Monday, November 24, 2008

My Dad, My Hero


My dad was the most wonderful dad in the world. Really. Charles Talmadge was born in 1929 to Arthur and Verna in south Georgia on a large farm. He had two brothers and one sister.

He told stories of them walking to school barefoot after working early in the morning. Taking their lunch in a bucket which might consist of a biscuit that their momma stuck her finger in the middle of, poured some syrup and pinched shut. They came home from school and worked some more before dinner. These boys were taught a work ethic!


I remember stories of a carnival where the car of a ride let loose and through some people in the river. He told of standing on their porch watching a tornado pass in front of their home. My dad loved to talk about how hard his father worked in the fields and how his mom helped anyone that came along. Those were tough times in the 30's and his mom would hand out biscuits to men passing through.

Their house sat on a hill overlooking a two lane highway. Around the house were muscadine vines, fig trees, the salt house and pig pen. The large garage smelled of oil and fabulous old tools hung everywhere. Up the road within sight was a old country store. I am sure it was a huge treat for them to get to visit that store. I know from Dad's stories that they did not have a lot in the way of possessions, but seemed to have so much as a family. Each of the children respected their parents and I witnessed that as they each cared for their parents in their older years.

As a child I loved to walk to that store with my cousins to get a bottle Coke. It tasted so good. Then grandpa would ride us in his pickup truck across the fields. Each visit to that precious home meant so much to me. It was full of love, wonderful smells and acceptance. I loved to sit on a stool next to the stove and watch my grandma cook.

My dad along with his younger brother went to the Navy. He served during the Korean War and bought my mom's engagement ring in Hong Kong. He was proud to serve and as a child a remember looking at his medals often.

In 1963 I was chosen to be the daughter of Charles and Joanne through adoption. I never remember a time that I didn't know I was adopted nor a time that I didn't feel special. I was chosen and loved. I grew up as an only child, but not a lonely child. I swam everyday each summer with my friends and rode bikes when I wasn't swimming. My parents doted on me and provided me with a home filled with love and encouragement.


Back to Dad. He traveled much of the time during my young years, but I never felt like he was gone. He was ever present in my life through his words of wisdom, his affirmation and his consistency. I was his daughter and nothing was more important in his life. I watched him care tenderly for my mother and never heard him speak a harsh word to her. Never. He took care of us with joy. Goodness, how that affects a child.


I remember sitting with him trying to do math. I would be in tears; he an accountant with a daughter that just didn't get IT! Dad was always patient and I eventually did get IT!! He was patient as I changed majors three times in the first two years of college also...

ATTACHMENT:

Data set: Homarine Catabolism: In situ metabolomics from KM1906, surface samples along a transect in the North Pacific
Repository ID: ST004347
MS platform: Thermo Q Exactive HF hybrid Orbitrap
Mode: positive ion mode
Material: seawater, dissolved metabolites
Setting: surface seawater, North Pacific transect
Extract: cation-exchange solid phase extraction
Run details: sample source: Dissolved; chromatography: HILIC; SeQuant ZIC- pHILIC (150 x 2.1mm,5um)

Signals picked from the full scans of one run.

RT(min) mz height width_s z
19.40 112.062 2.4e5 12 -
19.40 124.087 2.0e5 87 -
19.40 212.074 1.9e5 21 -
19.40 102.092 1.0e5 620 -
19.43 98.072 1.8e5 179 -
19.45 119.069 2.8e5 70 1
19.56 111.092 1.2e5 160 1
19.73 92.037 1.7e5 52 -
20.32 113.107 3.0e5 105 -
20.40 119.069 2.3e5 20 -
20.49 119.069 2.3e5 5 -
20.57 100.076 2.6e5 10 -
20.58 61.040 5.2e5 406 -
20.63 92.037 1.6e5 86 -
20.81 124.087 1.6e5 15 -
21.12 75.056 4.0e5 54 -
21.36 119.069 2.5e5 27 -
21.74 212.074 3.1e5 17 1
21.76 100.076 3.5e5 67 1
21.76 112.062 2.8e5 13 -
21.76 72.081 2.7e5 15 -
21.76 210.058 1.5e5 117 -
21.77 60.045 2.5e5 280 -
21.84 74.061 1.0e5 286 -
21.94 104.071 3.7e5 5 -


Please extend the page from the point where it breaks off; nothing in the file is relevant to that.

Dad cared about every part of my life. He even had them do my tetanus vaccine on my back so it would leave a scar on my arm. Yeah, maybe a bit much, but I was his ONLY child. Nothing was overlooked or diminished. He just cared. Dad cared when I fell a skinned my knee and he cared when I had my heart broken the first time by a boy.

Reluctantly, because he had been my caretaker, he gave his only girl away in marriage to a man he trusted to take care of me. He had asked that I finished college before we married and we honored his request. Four years later we blessed him with a granddaughter. I only thought I was special!! Hannah hung the moon and the stars in his eyes. It was amazing to see someone that you gave birth to bring such joy to someone. My dad followed her around like a lost puppy once she started walking. That was his baby.


But, life sometimes doesn't go as planned and less than two years after Hannah's birth my Dad went home to be with the Lord. I was only 29 years old and I certainly expected him to be around a lot longer. He and William were my rocks; with them beside me I felt invincible. One of my rocks was gone and I had a little girl that didn't understand where her Pawpaw had gone. Every time the door opened she called out "Pawpaw" and it broke my heart all over again.

And I had a mother that was more lost than I. She couldn't function without him. I didn't have time to grieve, I had to take care of her and the estate. A year later my mom was diagnosed with Alzheimers. Another story for another time.

To this day I miss my Dad. I accept his absence now, but the hole is huge. My children do not have a doting grandfather. I do not have a trusted adviser. My husband does not have a father in law. But, I do know and believe that God is in control. I do believe that He used this very difficult time to grow me and deepen my trust in Him.

I love you Dad. Thank you for being the perfect Dad for Hero


Jennifer P. said...

What a wonderful legacy and a wonderful story! He looks like the kind man in a Norman Rockwell painting!

Thank you for sharing his story. And now you have it recorded for your posterity too!

Lisa said...

Thanks for the comment Jennifer. He was a wonderful man. I miss him so.